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What Makes a Good Resource: Knowing vocabulary


This page has been archived. The content was correct at the time of original publication, but is no longer updated.
Created on 19 August 2010 by ncetm_administrator
Updated on 03 September 2010 by ncetm_administrator

What Makes a Good Resource

Knowing vocabulary

Resource description:

vocabulary cards

A set of vocabulary cards based on different areas of the mathematics curriculum enough for one per table or group of four.



Teacher comment:

I often find that although my students have a basic understanding of vocabulary they sometimes struggle in applying this knowledge when given a test question or a problem to approach. This resource has allowed the children to become more familiar with different mathematical vocabulary and to unpick the meaning of the words.

What I did:

With a class of year 4 I organised the children into mixed ability groups of 4. I numbered each child from 1-4. Number 1 was a higher attaining child ending with number 4’s being a lower attaining child. The reason for this grouping is that you begin with the highest attaining child describing the vocabulary allowing the lower attaining children the opportunity to listen 3 times before having to do the task.

This grouping is ideal. But what could I do if there was a large gap in attainment levels?

I gave each group a copy of the vocabulary cards linked to addition and subtraction. I then explained that the aim of the game was to guess as many words correctly as possible.

The rules were for number 1’s to pick up one card at a time and try to get the rest of the group to guess the word they had by explaining/describing what it means without saying the word. When they had guessed the word correctly they then have to pick up another card and keep going until 5 minutes is up. I also told them they could have one pass. This could be modelled beforehand if necessary.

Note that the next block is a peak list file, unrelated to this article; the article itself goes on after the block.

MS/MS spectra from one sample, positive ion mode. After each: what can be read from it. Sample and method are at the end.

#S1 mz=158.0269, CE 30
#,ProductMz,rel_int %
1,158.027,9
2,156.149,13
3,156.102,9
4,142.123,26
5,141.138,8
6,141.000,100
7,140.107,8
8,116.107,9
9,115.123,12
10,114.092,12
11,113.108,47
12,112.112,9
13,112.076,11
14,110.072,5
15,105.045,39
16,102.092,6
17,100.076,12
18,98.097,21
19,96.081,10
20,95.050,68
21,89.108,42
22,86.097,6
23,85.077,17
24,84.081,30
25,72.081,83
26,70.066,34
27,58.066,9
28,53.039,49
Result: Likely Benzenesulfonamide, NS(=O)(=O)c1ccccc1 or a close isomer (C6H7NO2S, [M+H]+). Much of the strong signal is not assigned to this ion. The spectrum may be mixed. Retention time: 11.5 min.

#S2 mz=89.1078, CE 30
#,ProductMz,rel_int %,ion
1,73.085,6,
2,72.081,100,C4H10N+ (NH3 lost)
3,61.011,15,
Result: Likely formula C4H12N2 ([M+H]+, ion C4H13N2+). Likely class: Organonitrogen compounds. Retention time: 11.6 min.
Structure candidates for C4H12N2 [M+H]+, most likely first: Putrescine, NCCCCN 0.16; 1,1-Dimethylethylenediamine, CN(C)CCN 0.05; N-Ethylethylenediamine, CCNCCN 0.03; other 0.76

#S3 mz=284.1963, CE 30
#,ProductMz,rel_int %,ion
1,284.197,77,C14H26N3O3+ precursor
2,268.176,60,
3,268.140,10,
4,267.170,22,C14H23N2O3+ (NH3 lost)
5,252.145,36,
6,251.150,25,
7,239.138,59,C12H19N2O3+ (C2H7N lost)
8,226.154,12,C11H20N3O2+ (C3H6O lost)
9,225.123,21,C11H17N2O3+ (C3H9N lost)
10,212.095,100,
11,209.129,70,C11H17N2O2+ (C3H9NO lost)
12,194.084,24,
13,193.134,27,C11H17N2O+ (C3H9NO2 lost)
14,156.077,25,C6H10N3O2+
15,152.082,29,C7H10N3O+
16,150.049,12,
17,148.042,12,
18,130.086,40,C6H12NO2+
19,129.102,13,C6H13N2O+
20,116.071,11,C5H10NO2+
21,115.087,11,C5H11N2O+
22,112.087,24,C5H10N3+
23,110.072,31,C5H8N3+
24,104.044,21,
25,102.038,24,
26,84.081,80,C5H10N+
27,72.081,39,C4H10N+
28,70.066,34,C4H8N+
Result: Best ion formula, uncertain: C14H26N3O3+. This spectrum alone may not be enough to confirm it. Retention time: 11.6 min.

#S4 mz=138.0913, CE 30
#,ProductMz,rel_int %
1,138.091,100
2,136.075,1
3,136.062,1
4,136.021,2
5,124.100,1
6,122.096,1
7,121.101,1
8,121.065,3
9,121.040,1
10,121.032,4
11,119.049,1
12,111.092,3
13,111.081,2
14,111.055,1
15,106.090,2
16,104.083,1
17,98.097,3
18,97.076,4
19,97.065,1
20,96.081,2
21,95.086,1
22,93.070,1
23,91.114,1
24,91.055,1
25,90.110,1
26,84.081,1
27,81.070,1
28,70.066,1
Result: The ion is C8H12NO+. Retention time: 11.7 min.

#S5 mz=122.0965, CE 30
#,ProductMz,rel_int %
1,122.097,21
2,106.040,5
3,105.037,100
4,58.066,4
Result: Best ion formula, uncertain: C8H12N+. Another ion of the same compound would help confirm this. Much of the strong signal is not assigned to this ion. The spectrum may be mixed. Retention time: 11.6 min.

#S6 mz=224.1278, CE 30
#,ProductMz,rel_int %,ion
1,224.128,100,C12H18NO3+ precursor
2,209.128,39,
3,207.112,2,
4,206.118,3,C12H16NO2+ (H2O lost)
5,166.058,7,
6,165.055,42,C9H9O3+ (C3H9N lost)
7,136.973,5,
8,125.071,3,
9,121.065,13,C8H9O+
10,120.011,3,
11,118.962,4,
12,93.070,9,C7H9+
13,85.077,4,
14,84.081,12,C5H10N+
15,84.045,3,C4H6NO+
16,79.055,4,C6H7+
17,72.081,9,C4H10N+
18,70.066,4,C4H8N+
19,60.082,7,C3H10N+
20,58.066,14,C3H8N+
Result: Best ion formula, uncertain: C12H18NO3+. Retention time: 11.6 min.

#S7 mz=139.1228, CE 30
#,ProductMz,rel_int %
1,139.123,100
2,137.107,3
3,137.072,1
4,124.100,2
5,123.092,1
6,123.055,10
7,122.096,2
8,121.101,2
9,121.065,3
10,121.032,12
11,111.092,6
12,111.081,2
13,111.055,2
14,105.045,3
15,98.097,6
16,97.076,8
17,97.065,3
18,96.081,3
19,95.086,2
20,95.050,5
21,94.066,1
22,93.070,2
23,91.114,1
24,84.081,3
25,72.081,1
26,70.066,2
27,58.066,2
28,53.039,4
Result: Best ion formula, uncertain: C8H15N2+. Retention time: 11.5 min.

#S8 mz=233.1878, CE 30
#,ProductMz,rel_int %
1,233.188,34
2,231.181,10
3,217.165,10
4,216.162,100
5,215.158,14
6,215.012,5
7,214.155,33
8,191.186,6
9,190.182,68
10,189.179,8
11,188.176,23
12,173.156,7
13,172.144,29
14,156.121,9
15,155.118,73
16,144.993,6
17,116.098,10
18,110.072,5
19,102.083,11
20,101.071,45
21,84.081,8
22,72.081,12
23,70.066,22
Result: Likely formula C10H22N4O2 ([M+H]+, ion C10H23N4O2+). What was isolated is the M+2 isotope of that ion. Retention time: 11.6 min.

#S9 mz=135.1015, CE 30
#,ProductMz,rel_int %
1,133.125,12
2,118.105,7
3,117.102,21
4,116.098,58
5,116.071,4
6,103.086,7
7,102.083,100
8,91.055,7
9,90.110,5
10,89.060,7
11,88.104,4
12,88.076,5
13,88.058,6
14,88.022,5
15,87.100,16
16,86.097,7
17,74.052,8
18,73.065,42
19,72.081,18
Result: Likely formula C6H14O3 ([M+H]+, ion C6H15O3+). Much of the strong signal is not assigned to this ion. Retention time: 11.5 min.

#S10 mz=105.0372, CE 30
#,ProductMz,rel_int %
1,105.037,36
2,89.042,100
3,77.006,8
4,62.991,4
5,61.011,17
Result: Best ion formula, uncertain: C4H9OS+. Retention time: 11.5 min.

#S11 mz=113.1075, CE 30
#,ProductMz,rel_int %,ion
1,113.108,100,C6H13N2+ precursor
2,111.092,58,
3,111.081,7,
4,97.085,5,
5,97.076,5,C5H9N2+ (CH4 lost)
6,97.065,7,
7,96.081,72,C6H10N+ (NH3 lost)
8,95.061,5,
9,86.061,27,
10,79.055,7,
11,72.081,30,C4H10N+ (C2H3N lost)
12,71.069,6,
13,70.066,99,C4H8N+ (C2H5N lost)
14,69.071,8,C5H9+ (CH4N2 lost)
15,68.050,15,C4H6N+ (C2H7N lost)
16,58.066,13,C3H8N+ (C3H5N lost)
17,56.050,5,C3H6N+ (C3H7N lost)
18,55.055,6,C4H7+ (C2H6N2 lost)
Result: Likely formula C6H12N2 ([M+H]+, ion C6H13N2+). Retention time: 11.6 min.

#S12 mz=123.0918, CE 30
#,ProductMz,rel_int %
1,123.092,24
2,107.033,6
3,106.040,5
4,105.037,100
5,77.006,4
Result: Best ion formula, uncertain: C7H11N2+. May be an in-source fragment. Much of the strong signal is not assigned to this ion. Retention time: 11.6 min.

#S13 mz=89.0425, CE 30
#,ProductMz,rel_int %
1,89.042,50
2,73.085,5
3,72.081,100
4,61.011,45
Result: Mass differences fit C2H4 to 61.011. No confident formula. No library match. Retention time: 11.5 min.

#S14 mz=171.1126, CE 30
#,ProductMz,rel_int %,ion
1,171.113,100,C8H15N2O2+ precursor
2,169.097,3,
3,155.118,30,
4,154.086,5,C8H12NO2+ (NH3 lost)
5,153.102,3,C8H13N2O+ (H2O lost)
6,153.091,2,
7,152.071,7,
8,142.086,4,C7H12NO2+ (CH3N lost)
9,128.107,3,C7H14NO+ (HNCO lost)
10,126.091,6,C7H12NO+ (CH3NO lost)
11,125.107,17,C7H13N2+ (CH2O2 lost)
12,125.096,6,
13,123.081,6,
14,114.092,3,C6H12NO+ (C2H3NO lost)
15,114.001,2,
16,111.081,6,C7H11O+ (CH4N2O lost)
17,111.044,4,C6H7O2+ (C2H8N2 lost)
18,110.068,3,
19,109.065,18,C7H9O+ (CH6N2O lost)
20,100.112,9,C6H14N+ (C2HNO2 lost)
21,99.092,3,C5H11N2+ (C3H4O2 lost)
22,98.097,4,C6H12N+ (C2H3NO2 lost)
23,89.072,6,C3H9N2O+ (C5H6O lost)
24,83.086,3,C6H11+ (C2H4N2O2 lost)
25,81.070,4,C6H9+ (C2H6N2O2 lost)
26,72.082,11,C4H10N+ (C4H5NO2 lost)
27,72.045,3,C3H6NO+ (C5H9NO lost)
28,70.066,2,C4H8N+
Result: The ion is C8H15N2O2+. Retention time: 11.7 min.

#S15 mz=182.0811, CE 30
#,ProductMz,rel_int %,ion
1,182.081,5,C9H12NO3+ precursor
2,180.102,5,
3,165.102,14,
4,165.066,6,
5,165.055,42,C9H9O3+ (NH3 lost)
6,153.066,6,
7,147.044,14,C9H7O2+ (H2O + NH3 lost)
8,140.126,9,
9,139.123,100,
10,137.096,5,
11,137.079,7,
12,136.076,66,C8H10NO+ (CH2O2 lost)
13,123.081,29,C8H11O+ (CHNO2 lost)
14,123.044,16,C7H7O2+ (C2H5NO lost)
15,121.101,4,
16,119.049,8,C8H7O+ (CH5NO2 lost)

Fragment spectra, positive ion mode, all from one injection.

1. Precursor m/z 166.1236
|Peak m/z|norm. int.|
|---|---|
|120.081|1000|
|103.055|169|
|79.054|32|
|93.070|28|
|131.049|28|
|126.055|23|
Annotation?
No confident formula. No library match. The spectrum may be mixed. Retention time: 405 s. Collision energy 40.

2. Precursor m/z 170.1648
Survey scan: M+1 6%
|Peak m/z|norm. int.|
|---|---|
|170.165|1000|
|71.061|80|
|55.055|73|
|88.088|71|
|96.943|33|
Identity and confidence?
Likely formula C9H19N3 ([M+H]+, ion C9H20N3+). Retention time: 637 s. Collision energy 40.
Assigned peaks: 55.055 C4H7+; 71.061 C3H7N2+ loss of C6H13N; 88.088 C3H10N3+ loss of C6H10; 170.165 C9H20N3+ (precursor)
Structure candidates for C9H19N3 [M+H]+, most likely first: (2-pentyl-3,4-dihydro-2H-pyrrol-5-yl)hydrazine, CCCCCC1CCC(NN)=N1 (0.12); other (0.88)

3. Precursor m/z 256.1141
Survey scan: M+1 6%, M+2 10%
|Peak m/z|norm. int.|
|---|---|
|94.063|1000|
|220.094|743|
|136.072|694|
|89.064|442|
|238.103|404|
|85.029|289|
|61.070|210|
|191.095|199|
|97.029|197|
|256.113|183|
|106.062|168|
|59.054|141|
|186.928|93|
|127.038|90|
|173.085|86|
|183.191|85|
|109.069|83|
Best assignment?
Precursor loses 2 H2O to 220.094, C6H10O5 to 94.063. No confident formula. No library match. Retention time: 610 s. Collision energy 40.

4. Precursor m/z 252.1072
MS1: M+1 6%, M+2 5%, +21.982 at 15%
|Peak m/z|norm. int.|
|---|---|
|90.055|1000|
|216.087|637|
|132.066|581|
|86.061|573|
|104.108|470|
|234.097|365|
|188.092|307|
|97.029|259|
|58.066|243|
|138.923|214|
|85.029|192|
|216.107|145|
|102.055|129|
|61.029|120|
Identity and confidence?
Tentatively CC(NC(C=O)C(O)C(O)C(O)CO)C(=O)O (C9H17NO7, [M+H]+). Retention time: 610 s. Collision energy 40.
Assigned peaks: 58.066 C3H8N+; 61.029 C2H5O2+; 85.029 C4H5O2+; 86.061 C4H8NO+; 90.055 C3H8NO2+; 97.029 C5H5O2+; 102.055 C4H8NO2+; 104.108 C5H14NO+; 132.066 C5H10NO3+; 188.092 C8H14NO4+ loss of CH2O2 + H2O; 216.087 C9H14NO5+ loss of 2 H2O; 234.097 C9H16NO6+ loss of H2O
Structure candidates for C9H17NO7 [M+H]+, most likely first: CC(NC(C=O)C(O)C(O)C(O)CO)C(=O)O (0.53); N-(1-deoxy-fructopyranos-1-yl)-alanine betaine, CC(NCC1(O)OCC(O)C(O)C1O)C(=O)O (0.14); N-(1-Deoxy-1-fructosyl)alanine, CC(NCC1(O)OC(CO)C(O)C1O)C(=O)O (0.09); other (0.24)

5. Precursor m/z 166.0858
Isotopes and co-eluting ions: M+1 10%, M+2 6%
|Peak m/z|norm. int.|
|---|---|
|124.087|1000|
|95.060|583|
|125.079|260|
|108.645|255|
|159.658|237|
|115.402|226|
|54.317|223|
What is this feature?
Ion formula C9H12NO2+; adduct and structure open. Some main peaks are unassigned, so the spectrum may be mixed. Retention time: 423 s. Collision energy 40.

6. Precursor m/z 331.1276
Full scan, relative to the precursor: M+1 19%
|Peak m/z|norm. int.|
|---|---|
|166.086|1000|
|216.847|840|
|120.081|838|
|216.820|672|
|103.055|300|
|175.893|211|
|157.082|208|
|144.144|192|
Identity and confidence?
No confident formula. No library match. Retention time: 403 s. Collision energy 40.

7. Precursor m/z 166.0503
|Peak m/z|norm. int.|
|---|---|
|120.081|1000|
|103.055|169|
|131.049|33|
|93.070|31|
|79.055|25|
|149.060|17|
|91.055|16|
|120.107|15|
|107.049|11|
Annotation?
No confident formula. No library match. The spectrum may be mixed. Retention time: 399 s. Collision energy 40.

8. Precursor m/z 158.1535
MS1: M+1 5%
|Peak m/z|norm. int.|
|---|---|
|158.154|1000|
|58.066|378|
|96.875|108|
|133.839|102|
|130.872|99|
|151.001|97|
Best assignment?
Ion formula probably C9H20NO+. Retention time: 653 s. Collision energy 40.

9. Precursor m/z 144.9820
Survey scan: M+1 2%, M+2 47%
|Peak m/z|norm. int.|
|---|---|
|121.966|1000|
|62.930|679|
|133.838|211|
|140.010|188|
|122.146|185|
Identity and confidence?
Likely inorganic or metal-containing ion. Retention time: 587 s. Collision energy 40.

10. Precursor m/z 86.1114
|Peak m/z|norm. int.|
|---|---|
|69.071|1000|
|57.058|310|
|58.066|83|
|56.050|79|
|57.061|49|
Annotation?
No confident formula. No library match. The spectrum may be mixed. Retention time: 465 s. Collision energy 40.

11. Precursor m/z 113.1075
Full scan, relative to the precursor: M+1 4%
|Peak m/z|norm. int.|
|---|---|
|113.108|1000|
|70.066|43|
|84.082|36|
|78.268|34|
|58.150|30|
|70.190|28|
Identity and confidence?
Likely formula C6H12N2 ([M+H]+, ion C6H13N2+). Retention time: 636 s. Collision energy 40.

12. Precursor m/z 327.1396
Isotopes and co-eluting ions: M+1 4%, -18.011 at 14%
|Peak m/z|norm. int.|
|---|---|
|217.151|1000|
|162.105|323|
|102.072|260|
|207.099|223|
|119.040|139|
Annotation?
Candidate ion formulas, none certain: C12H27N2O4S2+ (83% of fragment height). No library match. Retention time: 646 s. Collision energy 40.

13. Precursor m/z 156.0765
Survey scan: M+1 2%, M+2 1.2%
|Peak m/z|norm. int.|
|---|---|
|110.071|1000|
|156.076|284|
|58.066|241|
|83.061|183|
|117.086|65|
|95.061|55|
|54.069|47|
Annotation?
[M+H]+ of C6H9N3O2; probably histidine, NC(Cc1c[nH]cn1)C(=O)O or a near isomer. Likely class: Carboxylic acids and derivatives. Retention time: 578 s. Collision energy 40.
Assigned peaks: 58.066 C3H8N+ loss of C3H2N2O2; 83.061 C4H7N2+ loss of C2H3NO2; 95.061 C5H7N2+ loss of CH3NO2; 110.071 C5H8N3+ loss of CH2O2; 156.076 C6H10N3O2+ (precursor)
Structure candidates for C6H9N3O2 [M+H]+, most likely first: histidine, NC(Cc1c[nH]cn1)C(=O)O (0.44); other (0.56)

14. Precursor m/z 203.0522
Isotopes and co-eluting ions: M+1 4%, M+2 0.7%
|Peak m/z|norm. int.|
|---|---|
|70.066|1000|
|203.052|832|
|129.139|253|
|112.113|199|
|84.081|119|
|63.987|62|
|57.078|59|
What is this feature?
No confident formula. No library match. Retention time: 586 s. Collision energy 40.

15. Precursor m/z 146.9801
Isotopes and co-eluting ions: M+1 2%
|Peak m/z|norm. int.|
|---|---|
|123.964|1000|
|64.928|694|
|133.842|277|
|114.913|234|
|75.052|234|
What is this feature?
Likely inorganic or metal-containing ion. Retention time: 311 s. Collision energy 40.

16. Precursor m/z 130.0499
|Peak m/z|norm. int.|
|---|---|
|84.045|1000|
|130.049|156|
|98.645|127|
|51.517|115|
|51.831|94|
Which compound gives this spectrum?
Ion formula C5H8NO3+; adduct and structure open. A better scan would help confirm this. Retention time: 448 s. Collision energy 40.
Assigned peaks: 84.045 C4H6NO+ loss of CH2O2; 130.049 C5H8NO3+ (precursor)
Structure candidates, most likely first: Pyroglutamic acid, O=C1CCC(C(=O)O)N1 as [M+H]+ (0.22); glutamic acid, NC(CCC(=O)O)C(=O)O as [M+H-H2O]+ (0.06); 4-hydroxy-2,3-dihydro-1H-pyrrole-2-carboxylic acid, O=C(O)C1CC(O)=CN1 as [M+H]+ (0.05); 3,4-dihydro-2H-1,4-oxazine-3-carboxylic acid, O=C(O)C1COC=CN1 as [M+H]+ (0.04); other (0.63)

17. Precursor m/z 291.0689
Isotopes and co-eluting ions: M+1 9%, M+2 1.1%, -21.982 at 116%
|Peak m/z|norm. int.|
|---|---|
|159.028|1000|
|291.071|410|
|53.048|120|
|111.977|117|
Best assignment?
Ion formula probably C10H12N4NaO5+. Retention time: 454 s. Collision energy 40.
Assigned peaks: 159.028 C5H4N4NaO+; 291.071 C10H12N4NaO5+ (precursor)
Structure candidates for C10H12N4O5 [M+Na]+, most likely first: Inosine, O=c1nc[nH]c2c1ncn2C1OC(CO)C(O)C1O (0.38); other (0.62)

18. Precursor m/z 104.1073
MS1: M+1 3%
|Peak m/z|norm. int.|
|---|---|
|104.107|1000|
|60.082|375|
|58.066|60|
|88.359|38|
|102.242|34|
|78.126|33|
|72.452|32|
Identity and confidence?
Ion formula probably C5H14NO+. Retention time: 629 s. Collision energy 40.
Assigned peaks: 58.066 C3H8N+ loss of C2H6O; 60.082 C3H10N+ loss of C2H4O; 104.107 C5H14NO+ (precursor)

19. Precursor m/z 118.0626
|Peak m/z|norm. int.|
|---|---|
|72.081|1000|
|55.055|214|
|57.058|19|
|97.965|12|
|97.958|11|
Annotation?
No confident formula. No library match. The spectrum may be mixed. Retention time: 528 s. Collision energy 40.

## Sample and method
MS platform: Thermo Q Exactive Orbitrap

I asked each group to tell me how many words they had collected in the first round. Next I told number 1’s to pick up the cards and put them on the top of the pile, then pass the cards to number 2. I then explained that their challenge was to try and beat their previous score. I reset the timer and let them do the activity again with number 2 explaining, starting with the cards that the group guessed correctly first. This is then repeated until all children have had a go at explaining. The game ends when each child has had a chance to pick up cards.

I walked around the classroom as children were working to listen to the discussion and description of each word. The competition element kept the groups focussed on the task and it was fascinating hearing their explanations of the vocabulary.

Reflection:

I really liked this activity as it was very much led by the children. Although I explained the rules of the game it was up to the children to really think about the mathematical explanation in order for the group to guess the word.

This activity allowed me to identify misconceptions as part of AfL. These can then be targeted as part of future lessons.

This challenged the children at first, however when they became more familiar with the format I saw that every child was developing their mathematical language at some level. It is a particularly good activity because there is no ‘right answer’ in how to describe the vocabulary just some ways that are more effective than others. For example for increase ‘the number gets bigger’ or ‘as a number gets larger it is ....’

Another positive thing is that the lower attaining children are able to participate and their confidence is developed by having been able to listen to other descriptions beforehand.

This activity can be developed as the children become more familiar and just become a starter activity and you could reduce the amount of time each person gets to describe. The vocabulary can also be easily adapted to different year groups across key stage 1 and 2. You could create sets of vocabulary for different areas of mathematics e.g. calculation, shape/space and measure or data handling.

Could you use these cards for pre-learning with EAL learners?

 
 
Primary
 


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